While the devices described in the preceding paragraph are well adapted for the watering of poultry, they would not be very useful for household pets. Firstly, the water bowls are not attached to the grid surface but rather are free to slide over it, and would undoubtedly be pushed to the floor by a household pet. Secondly, the interstices of the grids are too small to pass particulate matter which might be dislodged from the pet's food bowl. For example, the interstices of a grid would need to be at least 1/2" across to allow pieces of dog kibble to pass through.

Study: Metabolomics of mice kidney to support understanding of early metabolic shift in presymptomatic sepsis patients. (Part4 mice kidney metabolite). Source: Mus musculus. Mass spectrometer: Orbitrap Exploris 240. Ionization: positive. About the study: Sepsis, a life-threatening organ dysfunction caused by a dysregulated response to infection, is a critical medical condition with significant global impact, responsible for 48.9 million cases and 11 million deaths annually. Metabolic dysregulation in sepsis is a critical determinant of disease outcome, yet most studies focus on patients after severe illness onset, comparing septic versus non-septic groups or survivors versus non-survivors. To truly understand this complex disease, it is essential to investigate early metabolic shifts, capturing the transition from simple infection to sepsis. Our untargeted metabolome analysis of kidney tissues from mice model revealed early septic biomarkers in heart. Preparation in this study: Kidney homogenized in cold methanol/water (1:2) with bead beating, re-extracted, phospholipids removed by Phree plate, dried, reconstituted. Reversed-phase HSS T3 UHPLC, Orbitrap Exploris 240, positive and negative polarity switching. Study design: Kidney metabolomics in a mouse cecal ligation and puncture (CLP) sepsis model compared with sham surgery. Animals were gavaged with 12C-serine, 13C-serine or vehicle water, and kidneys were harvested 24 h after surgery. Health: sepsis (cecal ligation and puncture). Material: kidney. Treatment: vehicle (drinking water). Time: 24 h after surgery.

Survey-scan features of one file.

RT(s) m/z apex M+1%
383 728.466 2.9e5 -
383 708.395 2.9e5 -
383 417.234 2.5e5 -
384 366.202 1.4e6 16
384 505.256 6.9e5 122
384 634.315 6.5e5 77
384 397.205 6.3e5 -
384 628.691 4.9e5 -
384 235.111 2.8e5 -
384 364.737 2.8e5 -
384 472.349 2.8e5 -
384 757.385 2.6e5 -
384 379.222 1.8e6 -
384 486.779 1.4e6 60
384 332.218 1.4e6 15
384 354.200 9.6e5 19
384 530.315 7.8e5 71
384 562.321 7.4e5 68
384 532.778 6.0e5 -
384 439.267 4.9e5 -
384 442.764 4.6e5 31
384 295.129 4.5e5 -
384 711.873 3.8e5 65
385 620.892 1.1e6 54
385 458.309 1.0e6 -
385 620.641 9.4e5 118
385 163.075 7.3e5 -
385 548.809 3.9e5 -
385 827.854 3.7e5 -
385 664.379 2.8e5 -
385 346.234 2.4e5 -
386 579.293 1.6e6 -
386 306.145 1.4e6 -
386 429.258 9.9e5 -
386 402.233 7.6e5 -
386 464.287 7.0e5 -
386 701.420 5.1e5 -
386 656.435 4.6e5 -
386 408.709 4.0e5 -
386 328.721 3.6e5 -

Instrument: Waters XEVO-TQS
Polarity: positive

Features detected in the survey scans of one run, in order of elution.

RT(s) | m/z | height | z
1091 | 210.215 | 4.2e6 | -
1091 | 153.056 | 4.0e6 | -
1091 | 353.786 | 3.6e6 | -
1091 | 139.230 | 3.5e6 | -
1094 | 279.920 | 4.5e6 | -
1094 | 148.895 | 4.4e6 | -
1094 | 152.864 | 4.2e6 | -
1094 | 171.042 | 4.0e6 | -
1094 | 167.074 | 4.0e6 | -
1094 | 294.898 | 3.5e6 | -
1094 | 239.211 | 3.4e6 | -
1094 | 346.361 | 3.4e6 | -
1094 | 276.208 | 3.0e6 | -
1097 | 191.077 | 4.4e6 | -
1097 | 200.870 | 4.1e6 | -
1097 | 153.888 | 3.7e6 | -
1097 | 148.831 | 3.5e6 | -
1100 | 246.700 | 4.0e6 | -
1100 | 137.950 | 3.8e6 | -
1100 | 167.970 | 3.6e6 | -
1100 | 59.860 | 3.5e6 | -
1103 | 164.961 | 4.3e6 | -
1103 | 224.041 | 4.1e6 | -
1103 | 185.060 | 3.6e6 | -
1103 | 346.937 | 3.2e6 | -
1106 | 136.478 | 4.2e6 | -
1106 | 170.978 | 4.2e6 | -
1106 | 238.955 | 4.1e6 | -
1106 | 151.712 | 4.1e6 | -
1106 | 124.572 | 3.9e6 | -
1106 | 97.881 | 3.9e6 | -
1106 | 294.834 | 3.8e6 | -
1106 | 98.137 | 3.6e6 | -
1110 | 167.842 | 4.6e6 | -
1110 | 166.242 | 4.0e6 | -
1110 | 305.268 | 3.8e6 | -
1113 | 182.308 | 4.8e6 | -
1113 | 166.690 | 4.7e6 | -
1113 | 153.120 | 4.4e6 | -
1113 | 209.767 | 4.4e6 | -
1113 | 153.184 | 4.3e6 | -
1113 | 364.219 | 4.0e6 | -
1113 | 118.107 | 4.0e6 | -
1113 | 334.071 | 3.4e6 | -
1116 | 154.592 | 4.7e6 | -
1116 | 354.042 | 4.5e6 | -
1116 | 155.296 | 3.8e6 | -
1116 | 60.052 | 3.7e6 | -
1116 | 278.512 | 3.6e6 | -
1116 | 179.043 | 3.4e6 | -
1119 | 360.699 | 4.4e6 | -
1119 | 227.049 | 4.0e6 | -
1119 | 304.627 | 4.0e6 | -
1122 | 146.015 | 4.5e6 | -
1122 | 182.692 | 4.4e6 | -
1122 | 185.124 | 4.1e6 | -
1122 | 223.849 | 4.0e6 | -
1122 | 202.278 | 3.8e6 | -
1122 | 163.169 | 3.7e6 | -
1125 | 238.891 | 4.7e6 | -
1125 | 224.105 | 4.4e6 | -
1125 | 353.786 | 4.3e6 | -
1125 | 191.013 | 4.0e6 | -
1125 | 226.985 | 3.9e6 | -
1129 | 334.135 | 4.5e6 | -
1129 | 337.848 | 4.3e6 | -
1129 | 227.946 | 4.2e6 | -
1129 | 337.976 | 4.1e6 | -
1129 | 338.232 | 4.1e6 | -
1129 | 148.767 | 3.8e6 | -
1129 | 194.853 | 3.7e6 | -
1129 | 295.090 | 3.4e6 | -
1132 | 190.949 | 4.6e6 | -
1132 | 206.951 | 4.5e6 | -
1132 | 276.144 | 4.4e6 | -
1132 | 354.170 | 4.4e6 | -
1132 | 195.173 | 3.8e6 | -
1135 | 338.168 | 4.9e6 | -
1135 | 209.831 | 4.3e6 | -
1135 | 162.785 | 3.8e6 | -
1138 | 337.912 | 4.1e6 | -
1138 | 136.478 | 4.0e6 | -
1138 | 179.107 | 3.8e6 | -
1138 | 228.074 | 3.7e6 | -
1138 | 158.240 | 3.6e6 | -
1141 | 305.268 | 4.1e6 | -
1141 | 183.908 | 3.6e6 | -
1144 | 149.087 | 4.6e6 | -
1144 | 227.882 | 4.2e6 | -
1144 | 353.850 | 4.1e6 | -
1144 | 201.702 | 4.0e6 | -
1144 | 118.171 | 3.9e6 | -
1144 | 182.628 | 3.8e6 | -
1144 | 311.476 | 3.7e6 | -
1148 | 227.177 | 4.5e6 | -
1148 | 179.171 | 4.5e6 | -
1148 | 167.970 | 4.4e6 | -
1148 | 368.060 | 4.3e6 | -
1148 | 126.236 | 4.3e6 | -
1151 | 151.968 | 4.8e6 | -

Thus, what the prior art fails to address is a pet feeder assembly which collects both liquid and particulate matter that has been slopped from a pet's feeding bowls, and which further immobilizes the feeding bowls to a stand.
An object of this invention is to provide a pet feeder assembly which minimizes the mess associated with feeding a household pet.
Another object of this invention is to provide a pet feeder assembly which collects particulate and liquid matter which has been slopped from a pet's feeding bowl for subsequent sanitary disposal.
A still further object of this invention is to provide a pet feeder assembly which immobilizes the feeding bowls to a stand.
A still further object of this invention is to provide a pet feeder assembly which is simple in design, inexpensive to produce, and rugged and long lasting in use.